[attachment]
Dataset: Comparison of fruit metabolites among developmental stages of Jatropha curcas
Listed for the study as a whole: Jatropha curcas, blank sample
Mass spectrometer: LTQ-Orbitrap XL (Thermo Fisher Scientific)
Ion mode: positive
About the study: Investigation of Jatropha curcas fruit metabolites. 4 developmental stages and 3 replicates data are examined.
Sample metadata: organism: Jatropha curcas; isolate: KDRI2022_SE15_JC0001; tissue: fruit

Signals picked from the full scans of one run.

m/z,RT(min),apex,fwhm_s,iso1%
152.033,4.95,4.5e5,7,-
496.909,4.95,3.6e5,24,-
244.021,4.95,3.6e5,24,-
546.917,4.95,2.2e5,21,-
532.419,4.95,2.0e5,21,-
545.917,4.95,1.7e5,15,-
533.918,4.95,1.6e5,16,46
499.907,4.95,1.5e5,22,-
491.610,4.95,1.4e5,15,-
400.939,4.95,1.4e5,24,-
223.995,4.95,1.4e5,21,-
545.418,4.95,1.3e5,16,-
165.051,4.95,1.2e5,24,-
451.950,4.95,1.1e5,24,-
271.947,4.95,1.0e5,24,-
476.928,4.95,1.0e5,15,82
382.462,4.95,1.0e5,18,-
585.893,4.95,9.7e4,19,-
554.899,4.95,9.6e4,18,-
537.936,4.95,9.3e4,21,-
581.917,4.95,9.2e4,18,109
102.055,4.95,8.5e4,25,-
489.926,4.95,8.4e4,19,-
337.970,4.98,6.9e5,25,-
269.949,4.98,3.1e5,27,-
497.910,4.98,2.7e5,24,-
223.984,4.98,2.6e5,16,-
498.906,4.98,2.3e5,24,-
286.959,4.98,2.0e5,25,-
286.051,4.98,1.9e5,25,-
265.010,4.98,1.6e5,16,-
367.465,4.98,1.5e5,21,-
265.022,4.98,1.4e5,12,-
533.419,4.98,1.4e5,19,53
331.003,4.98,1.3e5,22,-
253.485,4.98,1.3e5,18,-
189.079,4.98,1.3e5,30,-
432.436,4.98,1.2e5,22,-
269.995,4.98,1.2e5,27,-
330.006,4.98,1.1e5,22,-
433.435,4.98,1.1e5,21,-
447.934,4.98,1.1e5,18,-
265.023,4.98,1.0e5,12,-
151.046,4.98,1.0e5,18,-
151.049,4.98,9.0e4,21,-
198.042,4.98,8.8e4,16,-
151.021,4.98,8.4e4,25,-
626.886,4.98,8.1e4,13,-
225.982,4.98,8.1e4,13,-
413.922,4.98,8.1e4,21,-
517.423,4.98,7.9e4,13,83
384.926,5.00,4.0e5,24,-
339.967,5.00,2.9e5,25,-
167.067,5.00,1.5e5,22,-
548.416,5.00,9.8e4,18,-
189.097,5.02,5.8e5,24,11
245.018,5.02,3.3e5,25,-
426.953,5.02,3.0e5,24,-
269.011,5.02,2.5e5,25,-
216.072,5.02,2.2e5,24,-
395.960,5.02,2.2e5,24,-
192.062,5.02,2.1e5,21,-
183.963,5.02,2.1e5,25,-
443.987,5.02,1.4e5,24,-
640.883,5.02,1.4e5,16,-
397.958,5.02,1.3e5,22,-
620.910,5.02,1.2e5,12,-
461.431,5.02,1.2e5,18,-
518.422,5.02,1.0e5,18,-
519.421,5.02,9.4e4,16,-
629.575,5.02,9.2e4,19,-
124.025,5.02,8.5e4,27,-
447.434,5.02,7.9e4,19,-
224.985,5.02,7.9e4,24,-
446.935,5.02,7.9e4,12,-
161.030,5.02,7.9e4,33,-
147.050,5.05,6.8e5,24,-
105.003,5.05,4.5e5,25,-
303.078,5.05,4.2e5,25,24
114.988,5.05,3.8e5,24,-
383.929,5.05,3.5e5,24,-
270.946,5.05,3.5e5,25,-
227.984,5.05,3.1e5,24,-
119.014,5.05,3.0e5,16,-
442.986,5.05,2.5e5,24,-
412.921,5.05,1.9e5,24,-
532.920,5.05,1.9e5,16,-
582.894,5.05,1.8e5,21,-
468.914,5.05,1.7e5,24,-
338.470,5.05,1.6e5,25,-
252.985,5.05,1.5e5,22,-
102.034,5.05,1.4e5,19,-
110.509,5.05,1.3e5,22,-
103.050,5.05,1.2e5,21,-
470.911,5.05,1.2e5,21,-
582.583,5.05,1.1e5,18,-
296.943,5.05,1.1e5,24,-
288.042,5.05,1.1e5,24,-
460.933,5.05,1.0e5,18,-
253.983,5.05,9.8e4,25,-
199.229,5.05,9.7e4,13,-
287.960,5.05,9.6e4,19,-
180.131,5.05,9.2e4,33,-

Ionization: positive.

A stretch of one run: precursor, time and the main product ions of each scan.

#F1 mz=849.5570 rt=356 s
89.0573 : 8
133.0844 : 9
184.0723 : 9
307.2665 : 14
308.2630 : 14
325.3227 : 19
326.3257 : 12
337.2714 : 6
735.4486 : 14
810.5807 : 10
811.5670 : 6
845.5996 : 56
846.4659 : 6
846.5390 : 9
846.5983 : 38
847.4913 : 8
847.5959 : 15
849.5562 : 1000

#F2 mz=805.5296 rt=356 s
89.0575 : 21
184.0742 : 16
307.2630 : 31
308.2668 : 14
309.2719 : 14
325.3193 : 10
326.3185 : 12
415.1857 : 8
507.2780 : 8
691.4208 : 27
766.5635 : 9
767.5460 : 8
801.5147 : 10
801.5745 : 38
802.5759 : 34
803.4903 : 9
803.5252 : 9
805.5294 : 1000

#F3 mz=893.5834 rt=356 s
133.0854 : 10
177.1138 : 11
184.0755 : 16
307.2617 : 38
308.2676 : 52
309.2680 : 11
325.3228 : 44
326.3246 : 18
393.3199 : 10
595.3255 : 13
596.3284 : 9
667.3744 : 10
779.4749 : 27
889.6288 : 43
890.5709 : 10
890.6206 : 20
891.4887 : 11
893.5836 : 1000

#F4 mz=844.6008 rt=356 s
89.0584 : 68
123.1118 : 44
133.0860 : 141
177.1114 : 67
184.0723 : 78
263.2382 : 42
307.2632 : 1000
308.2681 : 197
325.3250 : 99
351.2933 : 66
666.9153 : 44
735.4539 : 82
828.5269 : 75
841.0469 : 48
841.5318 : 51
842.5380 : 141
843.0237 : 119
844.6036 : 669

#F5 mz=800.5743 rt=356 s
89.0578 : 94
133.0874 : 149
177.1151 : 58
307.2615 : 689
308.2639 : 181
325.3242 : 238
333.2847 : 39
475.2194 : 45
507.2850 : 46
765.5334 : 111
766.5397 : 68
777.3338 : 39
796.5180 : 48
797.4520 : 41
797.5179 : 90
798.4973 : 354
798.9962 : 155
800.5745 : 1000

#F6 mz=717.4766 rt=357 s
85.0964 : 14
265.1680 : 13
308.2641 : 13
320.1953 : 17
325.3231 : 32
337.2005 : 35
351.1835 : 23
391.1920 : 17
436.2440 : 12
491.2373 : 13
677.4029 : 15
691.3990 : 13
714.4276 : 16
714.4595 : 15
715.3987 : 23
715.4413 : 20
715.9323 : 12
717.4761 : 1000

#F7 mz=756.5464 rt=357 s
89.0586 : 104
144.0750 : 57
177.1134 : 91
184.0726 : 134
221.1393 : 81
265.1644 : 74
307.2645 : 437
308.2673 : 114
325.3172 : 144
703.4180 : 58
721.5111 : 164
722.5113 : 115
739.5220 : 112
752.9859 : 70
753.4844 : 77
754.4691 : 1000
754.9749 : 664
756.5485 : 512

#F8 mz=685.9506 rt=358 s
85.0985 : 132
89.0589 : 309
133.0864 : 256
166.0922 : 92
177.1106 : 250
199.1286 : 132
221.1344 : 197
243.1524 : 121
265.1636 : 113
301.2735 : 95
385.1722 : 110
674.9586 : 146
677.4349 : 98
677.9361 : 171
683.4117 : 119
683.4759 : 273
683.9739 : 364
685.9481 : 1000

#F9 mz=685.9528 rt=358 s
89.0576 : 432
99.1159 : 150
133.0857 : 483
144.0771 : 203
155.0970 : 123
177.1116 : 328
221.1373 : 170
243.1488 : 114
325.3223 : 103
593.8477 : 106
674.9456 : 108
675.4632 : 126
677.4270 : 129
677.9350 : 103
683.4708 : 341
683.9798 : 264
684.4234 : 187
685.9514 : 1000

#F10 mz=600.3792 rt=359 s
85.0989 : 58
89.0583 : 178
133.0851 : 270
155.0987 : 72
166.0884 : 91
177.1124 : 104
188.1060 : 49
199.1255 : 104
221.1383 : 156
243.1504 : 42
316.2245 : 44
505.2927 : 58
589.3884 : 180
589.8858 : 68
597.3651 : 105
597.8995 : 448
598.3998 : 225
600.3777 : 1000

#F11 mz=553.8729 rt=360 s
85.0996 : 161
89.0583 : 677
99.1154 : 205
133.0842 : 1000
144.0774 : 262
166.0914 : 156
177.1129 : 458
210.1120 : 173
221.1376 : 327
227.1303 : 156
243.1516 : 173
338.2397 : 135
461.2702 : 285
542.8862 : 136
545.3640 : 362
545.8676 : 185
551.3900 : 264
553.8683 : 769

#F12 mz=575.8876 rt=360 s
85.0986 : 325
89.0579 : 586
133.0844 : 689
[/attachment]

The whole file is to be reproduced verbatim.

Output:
Dataset: Comparison of fruit metabolites among developmental stages of Jatropha curcas
Listed for the study as a whole: Jatropha curcas, blank sample
Mass spectrometer: LTQ-Orbitrap XL (Thermo Fisher Scientific)
Ion mode: positive
About the study: Investigation of Jatropha curcas fruit metabolites. 4 developmental stages and 3 replicates data are examined.
Sample metadata: organism: Jatropha curcas; isolate: KDRI2022_SE15_JC0001; tissue: fruit

Signals picked from the full scans of one run.

m/z,RT(min),apex,fwhm_s,iso1%
152.033,4.95,4.5e5,7,-
496.909,4.95,3.6e5,24,-
244.021,4.95,3.6e5,24,-
546.917,4.95,2.2e5,21,-
532.419,4.95,2.0e5,21,-
545.917,4.95,1.7e5,15,-
533.918,4.95,1.6e5,16,46
499.907,4.95,1.5e5,22,-
491.610,4.95,1.4e5,15,-
400.939,4.95,1.4e5,24,-
223.995,4.95,1.4e5,21,-
545.418,4.95,1.3e5,16,-
165.051,4.95,1.2e5,24,-
451.950,4.95,1.1e5,24,-
271.947,4.95,1.0e5,24,-
476.928,4.95,1.0e5,15,82
382.462,4.95,1.0e5,18,-
585.893,4.95,9.7e4,19,-
554.899,4.95,9.6e4,18,-
537.936,4.95,9.3e4,21,-
581.917,4.95,9.2e4,18,109
102.055,4.95,8.5e4,25,-
489.926,4.95,8.4e4,19,-
337.970,4.98,6.9e5,25,-
269.949,4.98,3.1e5,27,-
497.910,4.98,2.7e5,24,-
223.984,4.98,2.6e5,16,-
498.906,4.98,2.3e5,24,-
286.959,4.98,2.0e5,25,-
286.051,4.98,1.9e5,25,-
265.010,4.98,1.6e5,16,-
367.465,4.98,1.5e5,21,-
265.022,4.98,1.4e5,12,-
533.419,4.98,1.4e5,19,53
331.003,4.98,1.3e5,22,-
253.485,4.98,1.3e5,18,-
189.079,4.98,1.3e5,30,-
432.436,4.98,1.2e5,22,-
269.995,4.98,1.2e5,27,-
330.006,4.98,1.1e5,22,-
433.435,4.98,1.1e5,21,-
447.934,4.98,1.1e5,18,-
265.023,4.98,1.0e5,12,-
151.046,4.98,1.0e5,18,-
151.049,4.98,9.0e4,21,-
198.042,4.98,8.8e4,16,-
151.021,4.98,8.4e4,25,-
626.886,4.98,8.1e4,13,-
225.982,4.98,8.1e4,13,-
413.922,4.98,8.1e4,21,-
517.423,4.98,7.9e4,13,83
384.926,5.00,4.0e5,24,-
339.967,5.00,2.9e5,25,-
167.067,5.00,1.5e5,22,-
548.416,5.00,9.8e4,18,-
189.097,5.02,5.8e5,24,11
245.018,5.02,3.3e5,25,-
426.953,5.02,3.0e5,24,-
269.011,5.02,2.5e5,25,-
216.072,5.02,2.2e5,24,-
395.960,5.02,2.2e5,24,-
192.062,5.02,2.1e5,21,-
183.963,5.02,2.1e5,25,-
443.987,5.02,1.4e5,24,-
640.883,5.02,1.4e5,16,-
397.958,5.02,1.3e5,22,-
620.910,5.02,1.2e5,12,-
461.431,5.02,1.2e5,18,-
518.422,5.02,1.0e5,18,-
519.421,5.02,9.4e4,16,-
629.575,5.02,9.2e4,19,-
124.025,5.02,8.5e4,27,-
447.434,5.02,7.9e4,19,-
224.985,5.02,7.9e4,24,-
446.935,5.02,7.9e4,12,-
161.030,5.02,7.9e4,33,-
147.050,5.05,6.8e5,24,-
105.003,5.05,4.5e5,25,-
303.078,5.05,4.2e5,25,24
114.988,5.05,3.8e5,24,-
383.929,5.05,3.5e5,24,-
270.946,5.05,3.5e5,25,-
227.984,5.05,3.1e5,24,-
119.014,5.05,3.0e5,16,-
442.986,5.05,2.5e5,24,-
412.921,5.05,1.9e5,24,-
532.920,5.05,1.9e5,16,-
582.894,5.05,1.8e5,21,-
468.914,5.05,1.7e5,24,-
338.470,5.05,1.6e5,25,-
252.985,5.05,1.5e5,22,-
102.034,5.05,1.4e5,19,-
110.509,5.05,1.3e5,22,-
103.050,5.05,1.2e5,21,-
470.911,5.05,1.2e5,21,-
582.583,5.05,1.1e5,18,-
296.943,5.05,1.1e5,24,-
288.042,5.05,1.1e5,24,-
460.933,5.05,1.0e5,18,-
253.983,5.05,9.8e4,25,-
199.229,5.05,9.7e4,13,-
287.960,5.05,9.6e4,19,-
180.131,5.05,9.2e4,33,-

Ionization: positive.

A stretch of one run: precursor, time and the main product ions of each scan.

#F1 mz=849.5570 rt=356 s
89.0573 : 8
133.0844 : 9
184.0723 : 9
307.2665 : 14
308.2630 : 14
325.3227 : 19
326.3257 : 12
337.2714 : 6
735.4486 : 14
810.5807 : 10
811.5670 : 6
845.5996 : 56
846.4659 : 6
846.5390 : 9
846.5983 : 38
847.4913 : 8
847.5959 : 15
849.5562 : 1000

#F2 mz=805.5296 rt=356 s
89.0575 : 21
184.0742 : 16
307.2630 : 31
308.2668 : 14
309.2719 : 14
325.3193 : 10
326.3185 : 12
415.1857 : 8
507.2780 : 8
691.4208 : 27
766.5635 : 9
767.5460 : 8
801.5147 : 10
801.5745 : 38
802.5759 : 34
803.4903 : 9
803.5252 : 9
805.5294 : 1000

#F3 mz=893.5834 rt=356 s
133.0854 : 10
177.1138 : 11
184.0755 : 16
307.2617 : 38
308.2676 : 52
309.2680 : 11
325.3228 : 44
326.3246 : 18
393.3199 : 10
595.3255 : 13
596.3284 : 9
667.3744 : 10
779.4749 : 27
889.6288 : 43
890.5709 : 10
890.6206 : 20
891.4887 : 11
893.5836 : 1000

#F4 mz=844.6008 rt=356 s
89.0584 : 68
123.1118 : 44
133.0860 : 141
177.1114 : 67
184.0723 : 78
263.2382 : 42
307.2632 : 1000
308.2681 : 197
325.3250 : 99
351.2933 : 66
666.9153 : 44
735.4539 : 82
828.5269 : 75
841.0469 : 48
841.5318 : 51
842.5380 : 141
843.0237 : 119
844.6036 : 669

#F5 mz=800.5743 rt=356 s
89.0578 : 94
133.0874 : 149
177.1151 : 58
307.2615 : 689
308.2639 : 181
325.3242 : 238
333.2847 : 39
475.2194 : 45
507.2850 : 46
765.5334 : 111
766.5397 : 68
777.3338 : 39
796.5180 : 48
797.4520 : 41
797.5179 : 90
798.4973 : 354
798.9962 : 155
800.5745 : 1000

#F6 mz=717.4766 rt=357 s
85.0964 : 14
265.1680 : 13
308.2641 : 13
320.1953 : 17
325.3231 : 32
337.2005 : 35
351.1835 : 23
391.1920 : 17
436.2440 : 12
491.2373 : 13
677.4029 : 15
691.3990 : 13
714.4276 : 16
714.4595 : 15
715.3987 : 23
715.4413 : 20
715.9323 : 12
717.4761 : 1000

#F7 mz=756.5464 rt=357 s
89.0586 : 104
144.0750 : 57
177.1134 : 91
184.0726 : 134
221.1393 : 81
265.1644 : 74
307.2645 : 437
308.2673 : 114
325.3172 : 144
703.4180 : 58
721.5111 : 164
722.5113 : 115
739.5220 : 112
752.9859 : 70
753.4844 : 77
754.4691 : 1000
754.9749 : 664
756.5485 : 512

#F8 mz=685.9506 rt=358 s
85.0985 : 132
89.0589 : 309
133.0864 : 256
166.0922 : 92
177.1106 : 250
199.1286 : 132
221.1344 : 197
243.1524 : 121
265.1636 : 113
301.2735 : 95
385.1722 : 110
674.9586 : 146
677.4349 : 98
677.9361 : 171
683.4117 : 119
683.4759 : 273
683.9739 : 364
685.9481 : 1000

#F9 mz=685.9528 rt=358 s
89.0576 : 432
99.1159 : 150
133.0857 : 483
144.0771 : 203
155.0970 : 123
177.1116 : 328
221.1373 : 170
243.1488 : 114
325.3223 : 103
593.8477 : 106
674.9456 : 108
675.4632 : 126
677.4270 : 129
677.9350 : 103
683.4708 : 341
683.9798 : 264
684.4234 : 187
685.9514 : 1000

#F10 mz=600.3792 rt=359 s
85.0989 : 58
89.0583 : 178
133.0851 : 270
155.0987 : 72
166.0884 : 91
177.1124 : 104
188.1060 : 49
199.1255 : 104
221.1383 : 156
243.1504 : 42
316.2245 : 44
505.2927 : 58
589.3884 : 180
589.8858 : 68
597.3651 : 105
597.8995 : 448
598.3998 : 225
600.3777 : 1000

#F11 mz=553.8729 rt=360 s
85.0996 : 161
89.0583 : 677
99.1154 : 205
133.0842 : 1000
144.0774 : 262
166.0914 : 156
177.1129 : 458
210.1120 : 173
221.1376 : 327
227.1303 : 156
243.1516 : 173
338.2397 : 135
461.2702 : 285
542.8862 : 136
545.3640 : 362
545.8676 : 185
551.3900 : 264
553.8683 : 769

#F12 mz=575.8876 rt=360 s
85.0986 : 325
89.0579 : 586
133.0844 : 689